Different levels of employees might be offered a severance package or agreement, but this arrangement can be more common for executive-level employees. For executives who have been fired from their jobs, here is what your package might include.
While there is no legal requirement for a terminated employee to receive monetary compensation upon exit, this is a common component. The amount of money that an executive can expect, if any, depends on factors such as the tenure with the company, reasons for being fired, and agreement between the company or human resources department and the exiting employee. If you have unused vacation or sick time that has accrued, this might also get converted to monetary value to be added to your package. Payouts can be in a lump sum or distributed over a certain time period such as weeks or months.
Release of liability
Another motivating factor for your severance package is that in agreeing to the severance package, you cannot file a lawsuit against your employer for wrongful termination. This protects the employer from incurring future legal fees if the grounds for termination were within state and federal guidelines. If you suspect that the grounds of termination were based on discrimination or similar situations, it is advisable to seek legal advice before signing any agreement.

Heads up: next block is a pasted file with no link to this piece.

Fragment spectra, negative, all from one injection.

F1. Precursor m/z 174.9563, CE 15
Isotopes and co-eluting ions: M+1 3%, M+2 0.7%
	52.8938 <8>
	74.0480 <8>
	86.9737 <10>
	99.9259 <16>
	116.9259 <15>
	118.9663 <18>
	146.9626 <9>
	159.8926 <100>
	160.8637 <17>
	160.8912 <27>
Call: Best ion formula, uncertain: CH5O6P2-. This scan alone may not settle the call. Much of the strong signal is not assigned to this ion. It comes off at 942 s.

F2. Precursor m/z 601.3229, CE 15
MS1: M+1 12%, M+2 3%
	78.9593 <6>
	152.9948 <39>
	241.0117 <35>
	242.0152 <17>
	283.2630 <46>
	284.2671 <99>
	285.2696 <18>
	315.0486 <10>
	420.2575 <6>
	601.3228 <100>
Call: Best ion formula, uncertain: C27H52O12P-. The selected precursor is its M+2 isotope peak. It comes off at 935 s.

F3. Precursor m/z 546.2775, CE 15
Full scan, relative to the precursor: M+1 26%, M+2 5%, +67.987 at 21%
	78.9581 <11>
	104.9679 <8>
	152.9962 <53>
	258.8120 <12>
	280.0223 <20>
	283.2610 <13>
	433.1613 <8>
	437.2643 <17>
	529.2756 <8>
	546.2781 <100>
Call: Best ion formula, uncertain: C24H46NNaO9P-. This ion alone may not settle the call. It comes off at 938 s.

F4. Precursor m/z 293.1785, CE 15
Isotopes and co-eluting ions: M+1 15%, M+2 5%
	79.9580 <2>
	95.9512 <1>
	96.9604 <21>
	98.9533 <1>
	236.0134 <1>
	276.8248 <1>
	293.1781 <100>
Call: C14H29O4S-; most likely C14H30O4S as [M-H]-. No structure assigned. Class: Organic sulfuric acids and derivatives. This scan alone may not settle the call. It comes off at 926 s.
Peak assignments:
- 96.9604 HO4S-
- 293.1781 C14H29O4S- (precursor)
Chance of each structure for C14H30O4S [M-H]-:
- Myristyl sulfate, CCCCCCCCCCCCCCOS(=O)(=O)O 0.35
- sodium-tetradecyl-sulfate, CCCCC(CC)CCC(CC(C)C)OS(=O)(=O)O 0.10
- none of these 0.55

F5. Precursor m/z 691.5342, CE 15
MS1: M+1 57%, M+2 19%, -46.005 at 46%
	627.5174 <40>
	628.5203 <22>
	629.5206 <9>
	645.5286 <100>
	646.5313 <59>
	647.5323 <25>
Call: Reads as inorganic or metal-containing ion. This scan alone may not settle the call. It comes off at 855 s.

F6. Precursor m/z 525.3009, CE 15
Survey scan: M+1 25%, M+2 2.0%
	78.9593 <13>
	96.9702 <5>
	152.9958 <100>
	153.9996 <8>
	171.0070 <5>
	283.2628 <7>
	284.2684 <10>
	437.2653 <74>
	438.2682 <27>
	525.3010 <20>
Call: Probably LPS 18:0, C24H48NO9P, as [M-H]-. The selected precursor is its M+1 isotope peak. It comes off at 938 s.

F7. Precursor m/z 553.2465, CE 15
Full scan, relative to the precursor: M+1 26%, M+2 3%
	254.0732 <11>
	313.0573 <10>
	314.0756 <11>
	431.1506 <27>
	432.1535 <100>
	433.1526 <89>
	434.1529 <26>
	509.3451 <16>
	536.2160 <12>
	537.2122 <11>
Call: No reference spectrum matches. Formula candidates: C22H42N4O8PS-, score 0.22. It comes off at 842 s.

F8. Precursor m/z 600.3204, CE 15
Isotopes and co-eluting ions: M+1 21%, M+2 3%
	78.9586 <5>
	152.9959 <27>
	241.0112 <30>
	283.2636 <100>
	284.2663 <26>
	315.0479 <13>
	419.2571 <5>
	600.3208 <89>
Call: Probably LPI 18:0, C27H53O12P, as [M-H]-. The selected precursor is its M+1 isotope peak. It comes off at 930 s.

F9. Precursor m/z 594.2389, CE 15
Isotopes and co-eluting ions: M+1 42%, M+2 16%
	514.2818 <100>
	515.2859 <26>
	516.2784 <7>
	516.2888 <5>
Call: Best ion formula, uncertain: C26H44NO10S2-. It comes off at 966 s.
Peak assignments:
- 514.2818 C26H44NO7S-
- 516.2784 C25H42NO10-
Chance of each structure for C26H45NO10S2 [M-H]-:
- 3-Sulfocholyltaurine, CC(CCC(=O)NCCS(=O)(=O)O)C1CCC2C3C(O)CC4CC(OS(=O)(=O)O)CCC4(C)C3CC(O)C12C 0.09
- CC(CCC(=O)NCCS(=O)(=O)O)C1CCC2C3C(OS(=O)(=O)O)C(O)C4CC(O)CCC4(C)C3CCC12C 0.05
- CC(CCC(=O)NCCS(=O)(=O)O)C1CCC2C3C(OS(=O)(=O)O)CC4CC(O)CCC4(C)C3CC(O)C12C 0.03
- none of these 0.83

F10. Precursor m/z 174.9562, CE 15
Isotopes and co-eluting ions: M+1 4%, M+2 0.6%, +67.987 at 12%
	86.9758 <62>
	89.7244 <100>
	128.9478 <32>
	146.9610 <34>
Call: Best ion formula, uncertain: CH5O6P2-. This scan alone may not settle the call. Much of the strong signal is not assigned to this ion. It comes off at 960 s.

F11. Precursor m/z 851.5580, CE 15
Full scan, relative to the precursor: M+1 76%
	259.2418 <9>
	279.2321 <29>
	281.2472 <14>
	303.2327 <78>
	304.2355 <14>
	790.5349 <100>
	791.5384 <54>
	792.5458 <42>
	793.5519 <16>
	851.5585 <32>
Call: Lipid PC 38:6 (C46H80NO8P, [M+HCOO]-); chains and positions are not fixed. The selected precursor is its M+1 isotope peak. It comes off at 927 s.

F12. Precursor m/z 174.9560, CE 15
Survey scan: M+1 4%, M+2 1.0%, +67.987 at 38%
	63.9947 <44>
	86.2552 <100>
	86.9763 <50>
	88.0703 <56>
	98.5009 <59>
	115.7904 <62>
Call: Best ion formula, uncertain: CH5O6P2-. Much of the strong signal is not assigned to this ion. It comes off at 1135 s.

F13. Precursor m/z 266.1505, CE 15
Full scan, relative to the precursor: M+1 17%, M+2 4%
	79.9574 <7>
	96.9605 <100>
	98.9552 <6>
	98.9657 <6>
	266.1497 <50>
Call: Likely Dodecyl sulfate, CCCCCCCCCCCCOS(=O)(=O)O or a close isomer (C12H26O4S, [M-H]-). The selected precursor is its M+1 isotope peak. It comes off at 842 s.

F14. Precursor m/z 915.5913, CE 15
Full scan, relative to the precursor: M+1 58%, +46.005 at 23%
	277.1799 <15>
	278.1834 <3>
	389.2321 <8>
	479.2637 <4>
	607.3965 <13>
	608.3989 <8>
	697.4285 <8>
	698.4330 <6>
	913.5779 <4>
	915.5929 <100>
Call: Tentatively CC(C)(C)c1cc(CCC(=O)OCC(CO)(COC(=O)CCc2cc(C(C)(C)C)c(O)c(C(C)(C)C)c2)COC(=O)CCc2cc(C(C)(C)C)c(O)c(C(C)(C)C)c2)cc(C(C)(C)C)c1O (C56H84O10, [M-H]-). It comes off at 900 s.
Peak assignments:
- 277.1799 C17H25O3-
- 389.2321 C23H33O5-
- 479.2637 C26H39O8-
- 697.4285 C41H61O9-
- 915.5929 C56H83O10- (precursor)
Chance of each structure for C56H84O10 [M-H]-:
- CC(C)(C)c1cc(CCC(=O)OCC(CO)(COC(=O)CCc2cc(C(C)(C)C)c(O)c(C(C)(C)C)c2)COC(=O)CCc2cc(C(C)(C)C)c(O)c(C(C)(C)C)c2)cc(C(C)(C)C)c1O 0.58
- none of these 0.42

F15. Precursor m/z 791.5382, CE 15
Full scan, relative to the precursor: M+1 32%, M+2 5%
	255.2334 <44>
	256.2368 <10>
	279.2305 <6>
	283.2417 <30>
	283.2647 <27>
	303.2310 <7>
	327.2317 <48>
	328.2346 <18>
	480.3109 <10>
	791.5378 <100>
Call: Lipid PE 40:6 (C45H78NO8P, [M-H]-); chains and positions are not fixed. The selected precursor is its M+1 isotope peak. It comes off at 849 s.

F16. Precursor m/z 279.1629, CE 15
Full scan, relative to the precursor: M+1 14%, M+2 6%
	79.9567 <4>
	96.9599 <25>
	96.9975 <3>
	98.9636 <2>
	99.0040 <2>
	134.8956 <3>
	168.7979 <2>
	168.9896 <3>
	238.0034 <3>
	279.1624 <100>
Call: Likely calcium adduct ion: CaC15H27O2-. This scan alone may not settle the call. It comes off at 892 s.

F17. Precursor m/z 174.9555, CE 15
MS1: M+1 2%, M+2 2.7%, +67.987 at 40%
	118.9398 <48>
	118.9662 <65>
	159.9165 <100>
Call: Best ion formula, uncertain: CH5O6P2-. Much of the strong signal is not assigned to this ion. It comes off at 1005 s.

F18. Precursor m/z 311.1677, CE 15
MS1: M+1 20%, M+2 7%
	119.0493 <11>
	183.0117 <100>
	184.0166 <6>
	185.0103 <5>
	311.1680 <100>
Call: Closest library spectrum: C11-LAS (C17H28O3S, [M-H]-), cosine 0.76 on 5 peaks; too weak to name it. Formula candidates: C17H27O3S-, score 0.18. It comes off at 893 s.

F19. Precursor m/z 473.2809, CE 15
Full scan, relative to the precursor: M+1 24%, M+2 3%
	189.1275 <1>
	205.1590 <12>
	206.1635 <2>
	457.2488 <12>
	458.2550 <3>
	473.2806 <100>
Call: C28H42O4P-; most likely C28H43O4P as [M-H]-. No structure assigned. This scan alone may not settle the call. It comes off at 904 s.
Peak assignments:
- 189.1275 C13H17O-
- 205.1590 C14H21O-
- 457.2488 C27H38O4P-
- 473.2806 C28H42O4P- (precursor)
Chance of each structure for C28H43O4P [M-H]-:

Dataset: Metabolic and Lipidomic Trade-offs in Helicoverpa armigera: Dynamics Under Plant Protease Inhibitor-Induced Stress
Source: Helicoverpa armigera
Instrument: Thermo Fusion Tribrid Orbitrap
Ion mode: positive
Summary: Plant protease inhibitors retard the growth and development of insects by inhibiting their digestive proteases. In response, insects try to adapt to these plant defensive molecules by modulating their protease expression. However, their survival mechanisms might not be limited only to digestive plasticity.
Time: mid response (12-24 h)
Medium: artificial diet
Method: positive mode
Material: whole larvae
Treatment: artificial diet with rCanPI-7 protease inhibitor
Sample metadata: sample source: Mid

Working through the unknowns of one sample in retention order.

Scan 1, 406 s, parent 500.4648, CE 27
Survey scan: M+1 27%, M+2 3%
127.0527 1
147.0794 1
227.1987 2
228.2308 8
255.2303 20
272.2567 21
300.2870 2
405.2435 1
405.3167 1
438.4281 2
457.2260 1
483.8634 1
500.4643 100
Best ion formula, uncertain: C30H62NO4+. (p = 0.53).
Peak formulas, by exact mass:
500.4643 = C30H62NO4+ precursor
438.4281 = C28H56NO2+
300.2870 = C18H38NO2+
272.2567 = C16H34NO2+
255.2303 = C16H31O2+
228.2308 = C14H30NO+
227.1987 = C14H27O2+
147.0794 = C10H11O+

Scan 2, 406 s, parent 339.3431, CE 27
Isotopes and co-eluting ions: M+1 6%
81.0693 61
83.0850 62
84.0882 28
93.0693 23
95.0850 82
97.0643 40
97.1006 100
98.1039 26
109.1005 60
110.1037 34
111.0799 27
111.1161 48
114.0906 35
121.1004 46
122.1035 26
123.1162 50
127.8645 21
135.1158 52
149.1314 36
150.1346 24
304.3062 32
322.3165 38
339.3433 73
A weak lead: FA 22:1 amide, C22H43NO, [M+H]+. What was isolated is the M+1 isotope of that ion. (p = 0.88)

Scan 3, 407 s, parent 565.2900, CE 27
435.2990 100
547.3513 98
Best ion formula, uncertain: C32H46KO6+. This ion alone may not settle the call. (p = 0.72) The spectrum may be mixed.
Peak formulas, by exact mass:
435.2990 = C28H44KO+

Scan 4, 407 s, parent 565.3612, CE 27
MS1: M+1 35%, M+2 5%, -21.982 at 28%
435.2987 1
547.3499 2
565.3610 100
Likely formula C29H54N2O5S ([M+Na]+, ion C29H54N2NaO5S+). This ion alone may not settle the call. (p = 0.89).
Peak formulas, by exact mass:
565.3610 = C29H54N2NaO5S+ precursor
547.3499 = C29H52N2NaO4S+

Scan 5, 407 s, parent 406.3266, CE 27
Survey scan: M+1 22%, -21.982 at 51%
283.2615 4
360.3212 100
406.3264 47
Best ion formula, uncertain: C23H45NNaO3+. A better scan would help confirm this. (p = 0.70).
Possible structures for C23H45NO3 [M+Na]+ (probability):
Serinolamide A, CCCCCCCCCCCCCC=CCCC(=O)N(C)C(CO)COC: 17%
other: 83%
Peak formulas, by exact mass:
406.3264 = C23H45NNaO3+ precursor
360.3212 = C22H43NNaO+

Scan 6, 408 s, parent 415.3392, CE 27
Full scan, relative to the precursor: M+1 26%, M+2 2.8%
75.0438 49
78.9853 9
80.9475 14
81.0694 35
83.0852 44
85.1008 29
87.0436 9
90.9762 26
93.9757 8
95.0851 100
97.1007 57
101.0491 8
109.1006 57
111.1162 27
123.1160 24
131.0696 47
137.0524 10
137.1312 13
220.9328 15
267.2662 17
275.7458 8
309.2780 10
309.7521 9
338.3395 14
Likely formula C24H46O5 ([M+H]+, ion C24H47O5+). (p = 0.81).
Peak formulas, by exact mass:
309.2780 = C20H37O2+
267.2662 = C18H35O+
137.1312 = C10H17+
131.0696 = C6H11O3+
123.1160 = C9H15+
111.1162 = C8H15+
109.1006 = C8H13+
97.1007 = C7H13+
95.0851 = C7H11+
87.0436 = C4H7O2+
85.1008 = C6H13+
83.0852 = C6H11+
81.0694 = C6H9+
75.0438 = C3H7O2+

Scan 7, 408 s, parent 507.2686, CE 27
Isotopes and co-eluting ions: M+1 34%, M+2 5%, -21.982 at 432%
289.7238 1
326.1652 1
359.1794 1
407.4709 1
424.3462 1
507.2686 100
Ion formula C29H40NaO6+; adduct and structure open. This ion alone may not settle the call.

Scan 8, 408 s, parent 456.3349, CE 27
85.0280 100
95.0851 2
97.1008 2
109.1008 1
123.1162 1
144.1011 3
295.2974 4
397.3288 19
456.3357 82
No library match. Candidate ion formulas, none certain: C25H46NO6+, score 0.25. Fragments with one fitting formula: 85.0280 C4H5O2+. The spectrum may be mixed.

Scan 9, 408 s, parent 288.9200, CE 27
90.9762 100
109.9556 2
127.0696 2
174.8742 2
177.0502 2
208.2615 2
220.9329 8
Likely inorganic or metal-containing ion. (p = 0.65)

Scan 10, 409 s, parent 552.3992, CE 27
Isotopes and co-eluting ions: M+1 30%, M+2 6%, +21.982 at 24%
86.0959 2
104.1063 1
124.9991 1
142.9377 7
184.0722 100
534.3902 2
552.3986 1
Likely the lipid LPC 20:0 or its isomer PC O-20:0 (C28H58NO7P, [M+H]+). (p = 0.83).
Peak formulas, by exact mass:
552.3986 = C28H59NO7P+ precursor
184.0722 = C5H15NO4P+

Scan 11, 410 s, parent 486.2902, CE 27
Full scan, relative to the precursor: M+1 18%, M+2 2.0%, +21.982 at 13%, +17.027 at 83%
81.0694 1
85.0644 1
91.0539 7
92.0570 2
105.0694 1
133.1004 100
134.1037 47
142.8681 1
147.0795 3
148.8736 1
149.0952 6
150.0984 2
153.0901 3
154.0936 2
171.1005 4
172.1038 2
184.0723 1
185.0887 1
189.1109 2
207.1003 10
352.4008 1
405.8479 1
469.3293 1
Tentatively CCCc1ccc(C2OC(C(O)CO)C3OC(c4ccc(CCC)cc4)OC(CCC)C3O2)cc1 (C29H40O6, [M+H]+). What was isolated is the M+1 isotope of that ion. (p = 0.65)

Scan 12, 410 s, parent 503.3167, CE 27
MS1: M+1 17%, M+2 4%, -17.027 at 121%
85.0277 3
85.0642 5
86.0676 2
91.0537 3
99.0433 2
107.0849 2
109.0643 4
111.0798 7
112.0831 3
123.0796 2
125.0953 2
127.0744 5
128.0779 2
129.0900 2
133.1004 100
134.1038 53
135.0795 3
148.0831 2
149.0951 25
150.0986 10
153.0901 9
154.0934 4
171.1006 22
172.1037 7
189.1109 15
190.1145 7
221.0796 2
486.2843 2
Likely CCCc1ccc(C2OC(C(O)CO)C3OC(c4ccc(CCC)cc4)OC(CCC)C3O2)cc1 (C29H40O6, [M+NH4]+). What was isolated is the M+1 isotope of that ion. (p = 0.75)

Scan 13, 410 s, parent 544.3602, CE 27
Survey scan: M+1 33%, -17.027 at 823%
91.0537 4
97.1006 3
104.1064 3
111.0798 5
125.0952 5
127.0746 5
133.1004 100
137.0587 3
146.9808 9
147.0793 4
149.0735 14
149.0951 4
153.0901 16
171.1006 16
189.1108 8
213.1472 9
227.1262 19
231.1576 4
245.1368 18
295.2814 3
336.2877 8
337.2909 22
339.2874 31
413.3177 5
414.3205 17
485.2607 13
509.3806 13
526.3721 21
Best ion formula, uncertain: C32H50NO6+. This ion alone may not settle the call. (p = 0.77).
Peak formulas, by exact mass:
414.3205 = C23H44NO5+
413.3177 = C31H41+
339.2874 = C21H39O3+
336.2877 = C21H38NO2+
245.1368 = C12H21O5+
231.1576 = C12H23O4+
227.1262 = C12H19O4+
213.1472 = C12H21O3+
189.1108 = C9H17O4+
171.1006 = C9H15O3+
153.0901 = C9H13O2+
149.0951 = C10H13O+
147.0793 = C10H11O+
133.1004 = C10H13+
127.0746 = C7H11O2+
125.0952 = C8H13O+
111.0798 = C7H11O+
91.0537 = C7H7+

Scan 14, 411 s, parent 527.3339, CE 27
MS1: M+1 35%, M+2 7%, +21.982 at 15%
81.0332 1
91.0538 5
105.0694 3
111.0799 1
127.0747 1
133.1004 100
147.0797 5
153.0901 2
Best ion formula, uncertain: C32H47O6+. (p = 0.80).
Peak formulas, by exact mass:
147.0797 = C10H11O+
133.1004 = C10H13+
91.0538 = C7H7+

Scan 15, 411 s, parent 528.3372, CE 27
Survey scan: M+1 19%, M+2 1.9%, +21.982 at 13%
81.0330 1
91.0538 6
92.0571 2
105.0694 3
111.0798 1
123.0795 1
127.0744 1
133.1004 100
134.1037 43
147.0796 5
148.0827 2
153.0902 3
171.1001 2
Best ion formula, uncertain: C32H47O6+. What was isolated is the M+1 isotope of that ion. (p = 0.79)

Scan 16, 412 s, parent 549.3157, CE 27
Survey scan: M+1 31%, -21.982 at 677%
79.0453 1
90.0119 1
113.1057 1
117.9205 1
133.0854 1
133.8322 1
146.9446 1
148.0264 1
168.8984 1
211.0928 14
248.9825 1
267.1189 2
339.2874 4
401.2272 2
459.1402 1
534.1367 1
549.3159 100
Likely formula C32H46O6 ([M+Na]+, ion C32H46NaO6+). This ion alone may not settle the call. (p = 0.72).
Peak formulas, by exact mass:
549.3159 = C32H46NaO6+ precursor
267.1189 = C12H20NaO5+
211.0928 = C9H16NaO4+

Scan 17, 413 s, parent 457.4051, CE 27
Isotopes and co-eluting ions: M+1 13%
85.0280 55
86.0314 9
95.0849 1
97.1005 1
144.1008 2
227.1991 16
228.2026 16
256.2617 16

Health insurance coverage
Your employer might also cover all of your health insurance premiums for an agreed-upon amount of time following your termination. This is another term of severance that is not legally required as fired employees are eligible for Continuation of Health Coverage, or COBRA, but this coverage is often quite expensive. If you don’t see insurance or health insurance outlined in your severance agreement, inquire if your employer will cover your health insurance premiums during your transition to another workplace.
Non-disclosure agreement or protection against defamation
As part of the legal protection that a company wishes to secure, you may have to sign a non-disclosure agreement (NDA) or an agreement that prevents you from speaking out or seeking to damage the reputation of your employer. Some executives sign an NDA as part of their initial job contract while others can expect it as part of the severance agreement. The purpose of these terms of your severance is to prevent you from sharing trade secrets or copyrighted information that you knew or worked with during your time as an executive with the company.